Christmas Cinnamon Rolls

We checked in with the Almand family, and Laurie shared one of their favorite holiday recipes.

cinnamon rolls
holly and berries stock image

Laurie says...

This is one of our family’s favorite Christmas morning traditions! The recipe comes from The Pioneer Woman, and it’s always a huge hit. I usually make them in advance and freeze a pan or two for later or to share with neighbors. On Christmas morning, we just pop them in the oven to reheat while we open our stockings. Just like that, we’re enjoying homemade cinnamon rolls!


stock image of baker kneading dough

For the dough and filling

1 qt. whole milk
1 c. vegetable oil
1 c. sugar
2 packages active dry yeast (0.25 ounce packets)
8 c. (plus 1 cup extra, reserved) all-purpose flour
1 tsp. (heaping) baking powder
1 tsp. (scant) baking soda
1 tbsp. (heaping) salt
Plenty of melted butter
2 c. sugar
Generous sprinkling of cinnamon

stock image of baking cinnamon rolls

For the maple frosting

1 bag powdered sugar
2 tsp. maple flavoring
1/2 c. milk
1/4 c. melted butter
1/4 c. brewed coffee
1/8 tsp. salt


  1. For the dough: Heat the milk, vegetable oil, and sugar in a medium saucepan over medium heat to just below a boil. Set aside and cool to warm. Sprinkle the yeast on top and let it sit on the milk for 1 minute.

  2. Add 8 cups of the flour. Stir until just combined, then cover with a clean kitchen towel, and set aside in a relatively warm place for 1 hour. After 1 hour, remove the towel and add the baking powder, baking soda, salt, and the remaining 1 cup flour. Stir thoroughly to combine. Use the dough right away, or place in a mixing bowl and refrigerate for up to 3 days, punching down the dough if it rises to the top of the bowl. (Note: The dough is easier to work with if it has been chilled for at least an hour or so beforehand.)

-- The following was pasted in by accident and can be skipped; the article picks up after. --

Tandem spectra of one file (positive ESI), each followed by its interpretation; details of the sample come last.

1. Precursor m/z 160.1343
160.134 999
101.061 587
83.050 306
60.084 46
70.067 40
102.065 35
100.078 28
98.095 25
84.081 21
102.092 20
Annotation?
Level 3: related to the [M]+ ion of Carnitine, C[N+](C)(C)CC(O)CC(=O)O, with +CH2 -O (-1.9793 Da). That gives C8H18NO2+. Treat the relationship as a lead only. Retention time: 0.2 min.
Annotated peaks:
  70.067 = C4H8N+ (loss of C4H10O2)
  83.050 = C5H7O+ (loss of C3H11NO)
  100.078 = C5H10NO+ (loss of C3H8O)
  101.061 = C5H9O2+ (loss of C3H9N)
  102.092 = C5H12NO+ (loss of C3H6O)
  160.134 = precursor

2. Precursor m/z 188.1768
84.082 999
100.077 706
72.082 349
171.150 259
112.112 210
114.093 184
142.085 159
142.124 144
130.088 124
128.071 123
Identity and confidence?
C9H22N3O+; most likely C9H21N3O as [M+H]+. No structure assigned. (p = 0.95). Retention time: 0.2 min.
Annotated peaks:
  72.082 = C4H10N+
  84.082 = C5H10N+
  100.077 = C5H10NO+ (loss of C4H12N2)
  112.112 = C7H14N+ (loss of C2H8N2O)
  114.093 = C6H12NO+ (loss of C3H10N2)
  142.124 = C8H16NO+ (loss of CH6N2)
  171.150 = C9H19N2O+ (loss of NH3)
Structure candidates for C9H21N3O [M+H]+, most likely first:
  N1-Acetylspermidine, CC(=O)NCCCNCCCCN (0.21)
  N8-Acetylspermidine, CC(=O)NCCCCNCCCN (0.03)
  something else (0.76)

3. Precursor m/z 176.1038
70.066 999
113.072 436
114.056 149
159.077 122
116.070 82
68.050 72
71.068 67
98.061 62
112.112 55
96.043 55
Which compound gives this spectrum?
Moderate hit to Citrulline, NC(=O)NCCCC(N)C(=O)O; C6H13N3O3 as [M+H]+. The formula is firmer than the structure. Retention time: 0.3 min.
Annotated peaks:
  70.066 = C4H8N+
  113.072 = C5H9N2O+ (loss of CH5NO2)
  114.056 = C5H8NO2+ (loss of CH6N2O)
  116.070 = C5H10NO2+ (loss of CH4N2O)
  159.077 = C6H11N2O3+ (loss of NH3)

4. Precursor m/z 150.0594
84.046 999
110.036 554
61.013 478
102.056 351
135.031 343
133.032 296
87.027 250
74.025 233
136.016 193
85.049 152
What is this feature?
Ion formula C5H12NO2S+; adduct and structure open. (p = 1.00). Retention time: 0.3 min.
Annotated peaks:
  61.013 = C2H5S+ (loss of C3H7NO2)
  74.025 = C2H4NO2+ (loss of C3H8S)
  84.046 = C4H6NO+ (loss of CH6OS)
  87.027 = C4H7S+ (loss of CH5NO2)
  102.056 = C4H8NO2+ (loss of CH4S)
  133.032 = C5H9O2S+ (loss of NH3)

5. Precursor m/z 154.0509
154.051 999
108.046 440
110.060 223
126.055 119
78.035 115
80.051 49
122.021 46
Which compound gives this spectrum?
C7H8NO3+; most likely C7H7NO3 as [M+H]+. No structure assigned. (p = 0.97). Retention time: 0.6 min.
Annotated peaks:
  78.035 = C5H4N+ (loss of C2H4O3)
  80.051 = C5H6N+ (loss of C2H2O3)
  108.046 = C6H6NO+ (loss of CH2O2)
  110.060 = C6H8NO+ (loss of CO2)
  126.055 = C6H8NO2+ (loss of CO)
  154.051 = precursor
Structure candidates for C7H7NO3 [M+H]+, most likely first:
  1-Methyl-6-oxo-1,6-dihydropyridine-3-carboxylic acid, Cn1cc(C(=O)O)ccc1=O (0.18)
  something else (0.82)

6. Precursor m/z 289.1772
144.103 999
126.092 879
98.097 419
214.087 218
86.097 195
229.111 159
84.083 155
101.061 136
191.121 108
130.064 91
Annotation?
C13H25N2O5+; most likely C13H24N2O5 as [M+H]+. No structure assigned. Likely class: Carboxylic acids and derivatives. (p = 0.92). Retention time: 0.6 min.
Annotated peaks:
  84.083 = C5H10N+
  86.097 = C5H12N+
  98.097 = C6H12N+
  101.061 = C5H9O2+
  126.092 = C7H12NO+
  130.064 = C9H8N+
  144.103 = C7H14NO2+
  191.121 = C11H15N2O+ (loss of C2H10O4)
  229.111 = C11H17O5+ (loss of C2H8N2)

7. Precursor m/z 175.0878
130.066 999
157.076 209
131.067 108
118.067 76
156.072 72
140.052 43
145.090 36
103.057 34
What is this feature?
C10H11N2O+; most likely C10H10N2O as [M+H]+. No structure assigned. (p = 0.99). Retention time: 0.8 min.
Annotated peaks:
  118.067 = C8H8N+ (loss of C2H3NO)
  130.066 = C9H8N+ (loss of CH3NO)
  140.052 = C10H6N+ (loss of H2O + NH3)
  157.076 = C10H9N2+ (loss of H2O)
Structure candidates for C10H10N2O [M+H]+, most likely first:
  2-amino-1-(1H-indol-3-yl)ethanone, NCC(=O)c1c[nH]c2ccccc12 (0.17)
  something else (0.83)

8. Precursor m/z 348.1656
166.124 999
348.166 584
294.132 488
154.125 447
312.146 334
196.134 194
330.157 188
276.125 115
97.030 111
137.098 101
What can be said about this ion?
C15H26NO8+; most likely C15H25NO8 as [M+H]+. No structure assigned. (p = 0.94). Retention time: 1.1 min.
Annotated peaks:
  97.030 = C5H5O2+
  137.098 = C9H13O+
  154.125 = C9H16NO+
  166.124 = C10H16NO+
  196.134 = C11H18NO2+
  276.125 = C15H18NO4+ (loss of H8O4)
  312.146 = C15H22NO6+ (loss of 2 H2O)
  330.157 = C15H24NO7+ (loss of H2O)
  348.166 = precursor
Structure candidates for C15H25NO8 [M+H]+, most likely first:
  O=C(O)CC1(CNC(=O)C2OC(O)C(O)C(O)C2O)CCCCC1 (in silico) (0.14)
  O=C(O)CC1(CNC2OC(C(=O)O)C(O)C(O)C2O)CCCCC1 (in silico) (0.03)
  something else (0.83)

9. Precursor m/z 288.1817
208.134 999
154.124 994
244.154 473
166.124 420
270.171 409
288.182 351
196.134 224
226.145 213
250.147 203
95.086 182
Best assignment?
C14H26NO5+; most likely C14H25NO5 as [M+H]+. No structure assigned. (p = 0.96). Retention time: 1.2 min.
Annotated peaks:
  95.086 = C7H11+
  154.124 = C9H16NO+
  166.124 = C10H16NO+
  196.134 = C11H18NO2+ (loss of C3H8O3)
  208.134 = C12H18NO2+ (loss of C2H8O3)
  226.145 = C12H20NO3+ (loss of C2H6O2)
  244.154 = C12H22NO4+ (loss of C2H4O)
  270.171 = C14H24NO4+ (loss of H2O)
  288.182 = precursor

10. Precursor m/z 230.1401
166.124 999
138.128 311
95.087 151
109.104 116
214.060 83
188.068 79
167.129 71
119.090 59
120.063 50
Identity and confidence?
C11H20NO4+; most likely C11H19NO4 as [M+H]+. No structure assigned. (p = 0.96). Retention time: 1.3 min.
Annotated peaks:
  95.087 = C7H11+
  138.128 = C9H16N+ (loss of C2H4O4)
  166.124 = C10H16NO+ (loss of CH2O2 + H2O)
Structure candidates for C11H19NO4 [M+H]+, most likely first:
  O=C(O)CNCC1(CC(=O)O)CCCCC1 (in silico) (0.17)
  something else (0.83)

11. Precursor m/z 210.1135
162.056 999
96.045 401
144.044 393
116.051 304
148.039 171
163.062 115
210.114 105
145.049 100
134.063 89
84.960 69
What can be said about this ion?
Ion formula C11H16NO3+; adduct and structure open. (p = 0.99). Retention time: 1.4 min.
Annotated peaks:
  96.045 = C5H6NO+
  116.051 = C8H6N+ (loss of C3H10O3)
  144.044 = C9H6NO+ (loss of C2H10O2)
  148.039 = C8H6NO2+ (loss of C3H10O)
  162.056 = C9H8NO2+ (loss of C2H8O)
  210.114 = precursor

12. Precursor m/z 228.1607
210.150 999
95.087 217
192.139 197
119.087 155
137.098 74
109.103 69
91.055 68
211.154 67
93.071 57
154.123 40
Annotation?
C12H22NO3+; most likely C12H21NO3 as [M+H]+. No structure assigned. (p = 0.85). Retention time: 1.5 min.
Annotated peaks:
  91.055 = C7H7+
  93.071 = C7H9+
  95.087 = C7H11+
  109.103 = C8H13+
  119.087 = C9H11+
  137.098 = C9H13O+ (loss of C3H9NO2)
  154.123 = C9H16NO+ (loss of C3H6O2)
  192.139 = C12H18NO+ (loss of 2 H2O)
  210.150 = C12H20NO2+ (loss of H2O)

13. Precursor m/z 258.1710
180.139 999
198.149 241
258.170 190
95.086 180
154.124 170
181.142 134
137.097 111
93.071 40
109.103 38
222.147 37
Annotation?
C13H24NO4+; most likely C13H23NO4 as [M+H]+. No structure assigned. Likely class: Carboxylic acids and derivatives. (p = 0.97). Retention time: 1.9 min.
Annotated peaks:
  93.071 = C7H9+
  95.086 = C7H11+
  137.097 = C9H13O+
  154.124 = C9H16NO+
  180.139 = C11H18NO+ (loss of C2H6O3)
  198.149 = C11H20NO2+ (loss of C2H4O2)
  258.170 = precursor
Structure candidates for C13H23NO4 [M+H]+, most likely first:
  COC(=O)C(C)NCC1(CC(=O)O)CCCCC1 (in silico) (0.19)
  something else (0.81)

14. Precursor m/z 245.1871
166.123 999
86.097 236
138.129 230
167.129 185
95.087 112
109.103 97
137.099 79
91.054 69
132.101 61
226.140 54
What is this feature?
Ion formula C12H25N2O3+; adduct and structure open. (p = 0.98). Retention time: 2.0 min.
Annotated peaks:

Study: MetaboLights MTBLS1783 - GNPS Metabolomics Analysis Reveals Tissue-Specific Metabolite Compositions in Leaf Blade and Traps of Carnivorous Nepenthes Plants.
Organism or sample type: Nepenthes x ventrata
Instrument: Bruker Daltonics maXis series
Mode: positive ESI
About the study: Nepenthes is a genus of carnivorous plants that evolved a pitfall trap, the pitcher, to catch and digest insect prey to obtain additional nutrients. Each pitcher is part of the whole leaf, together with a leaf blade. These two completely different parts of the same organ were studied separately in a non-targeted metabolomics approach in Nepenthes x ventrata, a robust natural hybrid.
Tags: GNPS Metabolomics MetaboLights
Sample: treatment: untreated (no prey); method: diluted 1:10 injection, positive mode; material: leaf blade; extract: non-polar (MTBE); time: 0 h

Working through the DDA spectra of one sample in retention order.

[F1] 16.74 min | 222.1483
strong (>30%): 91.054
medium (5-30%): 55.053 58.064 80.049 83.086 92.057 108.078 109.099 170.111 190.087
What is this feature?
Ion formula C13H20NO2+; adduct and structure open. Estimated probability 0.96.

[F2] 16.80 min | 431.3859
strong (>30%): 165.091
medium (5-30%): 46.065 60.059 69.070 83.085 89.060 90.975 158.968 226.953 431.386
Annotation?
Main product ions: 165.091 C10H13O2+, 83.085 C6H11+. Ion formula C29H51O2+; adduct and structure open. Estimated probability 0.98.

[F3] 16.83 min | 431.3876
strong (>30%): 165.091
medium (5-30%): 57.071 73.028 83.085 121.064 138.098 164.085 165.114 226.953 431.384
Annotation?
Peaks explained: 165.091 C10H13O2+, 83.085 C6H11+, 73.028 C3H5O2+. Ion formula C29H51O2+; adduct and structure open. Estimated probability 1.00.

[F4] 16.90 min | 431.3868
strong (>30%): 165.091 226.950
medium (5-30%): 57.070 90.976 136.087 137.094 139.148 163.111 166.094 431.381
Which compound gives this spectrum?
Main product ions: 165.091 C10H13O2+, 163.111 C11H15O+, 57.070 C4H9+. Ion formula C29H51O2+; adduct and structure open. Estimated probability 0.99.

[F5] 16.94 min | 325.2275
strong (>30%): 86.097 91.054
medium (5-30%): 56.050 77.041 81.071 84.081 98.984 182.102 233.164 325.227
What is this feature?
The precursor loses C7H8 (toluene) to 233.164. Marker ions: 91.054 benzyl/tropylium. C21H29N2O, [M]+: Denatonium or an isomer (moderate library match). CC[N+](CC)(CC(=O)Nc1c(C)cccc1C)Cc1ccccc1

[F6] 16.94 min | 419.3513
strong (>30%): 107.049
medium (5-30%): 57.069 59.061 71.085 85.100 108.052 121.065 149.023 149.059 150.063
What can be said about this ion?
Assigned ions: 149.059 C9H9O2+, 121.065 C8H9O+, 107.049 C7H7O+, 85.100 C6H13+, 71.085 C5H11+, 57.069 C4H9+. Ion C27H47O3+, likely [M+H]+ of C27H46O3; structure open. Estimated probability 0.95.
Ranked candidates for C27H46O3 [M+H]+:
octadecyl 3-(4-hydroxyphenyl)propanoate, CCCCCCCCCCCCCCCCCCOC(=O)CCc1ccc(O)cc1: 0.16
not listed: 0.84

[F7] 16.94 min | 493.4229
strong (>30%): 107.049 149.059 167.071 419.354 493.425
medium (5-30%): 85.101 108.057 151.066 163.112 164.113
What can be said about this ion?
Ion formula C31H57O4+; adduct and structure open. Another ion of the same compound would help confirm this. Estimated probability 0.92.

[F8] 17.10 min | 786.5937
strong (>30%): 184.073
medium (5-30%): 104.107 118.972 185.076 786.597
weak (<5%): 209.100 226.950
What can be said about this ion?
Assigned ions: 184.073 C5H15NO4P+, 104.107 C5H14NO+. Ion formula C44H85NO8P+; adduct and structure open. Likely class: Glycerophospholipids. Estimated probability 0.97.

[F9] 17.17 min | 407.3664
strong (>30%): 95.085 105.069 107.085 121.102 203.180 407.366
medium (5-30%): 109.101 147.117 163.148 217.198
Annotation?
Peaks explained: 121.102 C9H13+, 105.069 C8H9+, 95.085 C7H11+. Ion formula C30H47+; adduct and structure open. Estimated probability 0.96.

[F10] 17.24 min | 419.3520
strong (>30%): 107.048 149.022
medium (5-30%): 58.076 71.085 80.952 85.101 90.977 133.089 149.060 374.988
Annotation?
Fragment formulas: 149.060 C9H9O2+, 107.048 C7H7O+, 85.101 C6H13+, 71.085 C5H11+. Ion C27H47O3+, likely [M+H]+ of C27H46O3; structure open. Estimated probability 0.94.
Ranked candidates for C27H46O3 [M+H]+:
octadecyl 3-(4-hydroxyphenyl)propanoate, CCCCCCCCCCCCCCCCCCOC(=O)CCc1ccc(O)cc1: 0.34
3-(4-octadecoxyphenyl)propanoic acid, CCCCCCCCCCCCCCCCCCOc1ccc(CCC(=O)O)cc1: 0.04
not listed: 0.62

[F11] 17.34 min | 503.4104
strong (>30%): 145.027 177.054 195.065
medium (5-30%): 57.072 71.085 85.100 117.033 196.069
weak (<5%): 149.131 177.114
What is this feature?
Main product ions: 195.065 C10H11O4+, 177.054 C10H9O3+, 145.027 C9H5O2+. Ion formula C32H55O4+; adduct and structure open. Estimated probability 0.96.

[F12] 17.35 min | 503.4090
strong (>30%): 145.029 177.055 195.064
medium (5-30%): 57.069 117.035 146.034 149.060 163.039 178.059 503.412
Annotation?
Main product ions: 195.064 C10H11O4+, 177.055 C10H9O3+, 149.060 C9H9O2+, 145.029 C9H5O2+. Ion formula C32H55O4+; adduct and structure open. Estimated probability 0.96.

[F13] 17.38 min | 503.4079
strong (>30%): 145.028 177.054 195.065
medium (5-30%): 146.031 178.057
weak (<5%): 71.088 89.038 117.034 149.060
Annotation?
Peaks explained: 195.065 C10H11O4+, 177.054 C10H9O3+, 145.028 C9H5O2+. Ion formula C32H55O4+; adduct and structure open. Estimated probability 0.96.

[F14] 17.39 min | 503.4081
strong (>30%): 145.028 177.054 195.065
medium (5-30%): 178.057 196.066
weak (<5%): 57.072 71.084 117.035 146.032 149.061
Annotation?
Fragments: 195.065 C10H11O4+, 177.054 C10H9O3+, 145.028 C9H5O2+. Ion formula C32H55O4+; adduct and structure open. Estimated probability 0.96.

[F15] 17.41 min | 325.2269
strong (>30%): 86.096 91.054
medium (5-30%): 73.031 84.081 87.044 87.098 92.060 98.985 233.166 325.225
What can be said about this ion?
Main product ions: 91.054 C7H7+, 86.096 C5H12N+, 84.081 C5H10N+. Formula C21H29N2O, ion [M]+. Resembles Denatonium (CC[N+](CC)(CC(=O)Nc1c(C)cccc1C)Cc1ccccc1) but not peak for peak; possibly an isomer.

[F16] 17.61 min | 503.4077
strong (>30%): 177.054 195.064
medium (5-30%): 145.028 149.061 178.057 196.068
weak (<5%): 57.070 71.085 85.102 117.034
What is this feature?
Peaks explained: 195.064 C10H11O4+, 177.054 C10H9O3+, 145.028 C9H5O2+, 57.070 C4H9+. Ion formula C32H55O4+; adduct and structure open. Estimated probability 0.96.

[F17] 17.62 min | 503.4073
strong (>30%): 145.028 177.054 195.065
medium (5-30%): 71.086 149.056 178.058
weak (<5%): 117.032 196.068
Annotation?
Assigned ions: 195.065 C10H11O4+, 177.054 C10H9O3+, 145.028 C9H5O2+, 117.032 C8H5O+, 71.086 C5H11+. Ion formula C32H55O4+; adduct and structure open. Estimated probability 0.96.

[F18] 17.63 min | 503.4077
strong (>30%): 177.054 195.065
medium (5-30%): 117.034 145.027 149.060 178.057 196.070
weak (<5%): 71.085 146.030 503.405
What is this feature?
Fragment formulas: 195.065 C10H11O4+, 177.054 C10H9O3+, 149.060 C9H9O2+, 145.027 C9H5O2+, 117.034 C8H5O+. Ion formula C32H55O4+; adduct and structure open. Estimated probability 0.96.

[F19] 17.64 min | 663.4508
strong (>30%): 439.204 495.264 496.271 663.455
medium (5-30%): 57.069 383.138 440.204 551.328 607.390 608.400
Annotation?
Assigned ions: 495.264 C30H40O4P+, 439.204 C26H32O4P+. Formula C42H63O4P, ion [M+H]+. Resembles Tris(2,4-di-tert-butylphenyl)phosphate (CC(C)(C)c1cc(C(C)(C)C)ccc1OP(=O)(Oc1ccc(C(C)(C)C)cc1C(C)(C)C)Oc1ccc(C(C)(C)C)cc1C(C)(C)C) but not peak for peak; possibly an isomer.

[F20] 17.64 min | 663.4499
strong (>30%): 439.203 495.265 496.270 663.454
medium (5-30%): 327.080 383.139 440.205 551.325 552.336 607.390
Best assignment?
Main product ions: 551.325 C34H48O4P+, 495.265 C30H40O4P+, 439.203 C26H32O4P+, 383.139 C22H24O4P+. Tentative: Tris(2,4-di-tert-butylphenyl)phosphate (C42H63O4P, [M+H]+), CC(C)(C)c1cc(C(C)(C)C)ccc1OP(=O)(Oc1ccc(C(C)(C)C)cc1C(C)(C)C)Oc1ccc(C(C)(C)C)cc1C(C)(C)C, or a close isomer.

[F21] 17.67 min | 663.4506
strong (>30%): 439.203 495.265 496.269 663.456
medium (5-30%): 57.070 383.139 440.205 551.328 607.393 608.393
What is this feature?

3. To assemble the rolls, remove half the dough from the pan/bowl. On a floured baking surface, roll the dough into a large rectangle, about 30 x 10 inches. The dough should be rolled very thin.

  4. To make the filling, pour 3/4 cup to 1 cup of melted butter over the surface of the dough. Use your fingers to spread the butter evenly. Generously sprinkle half of the ground cinnamon and 1 cup of the sugar over the butter.

  5. Beginning at the end farthest from you, roll the rectangle tightly towards you. Use both hands and work slowly, being careful to keep the roll tight. When you reach the end, pinch the seam together and flip the roll so that the seam is face down.

  6. Slip a cutting board underneath the roll and with a sharp knife, make 1/2-inch slices. One “log “will produce 20 to 25 rolls. Pour a couple of teaspoons of melted butter into 9-inch round cake pans (or disposable foil pans if you plan to share!) and swirl to coat. Place the sliced rolls in the pan, being careful not to overcrowd. (Each pan will hold 7 to 9 rolls.)

  7. Repeat the rolling/sugar/butter process with the other half of the dough and more pans. Preheat the oven to 375˚. Cover all the pans with a kitchen towel and set aside to rise on the countertop for at least 20 minutes before baking. Remove the towel and bake for 15 to 18 minutes, until golden brown. Don’t allow the rolls to become overly brown. 

  8. While the rolls are baking, make the maple icing: In a large bowl, whisk together the powdered sugar, milk, butter, coffee, and salt. Splash in the maple flavoring. Whisk until very smooth. Taste and add in more maple, sugar, butter, or other ingredients as needed until the icing reaches the desired consistency. The icing should be somewhat thick but still very pourable.

  9. Remove the pans from the oven. Immediately drizzle icing over the top. Be sure to get it all around the edges and over the top.

  10. Serve and enjoy immediately or wait until they cool slightly to freeze for later. To reheat, pull them out of the freezer and warm them in a 250˚ oven for about 15 minutes.

Credit: Ree Drummond from The Pioneer Woman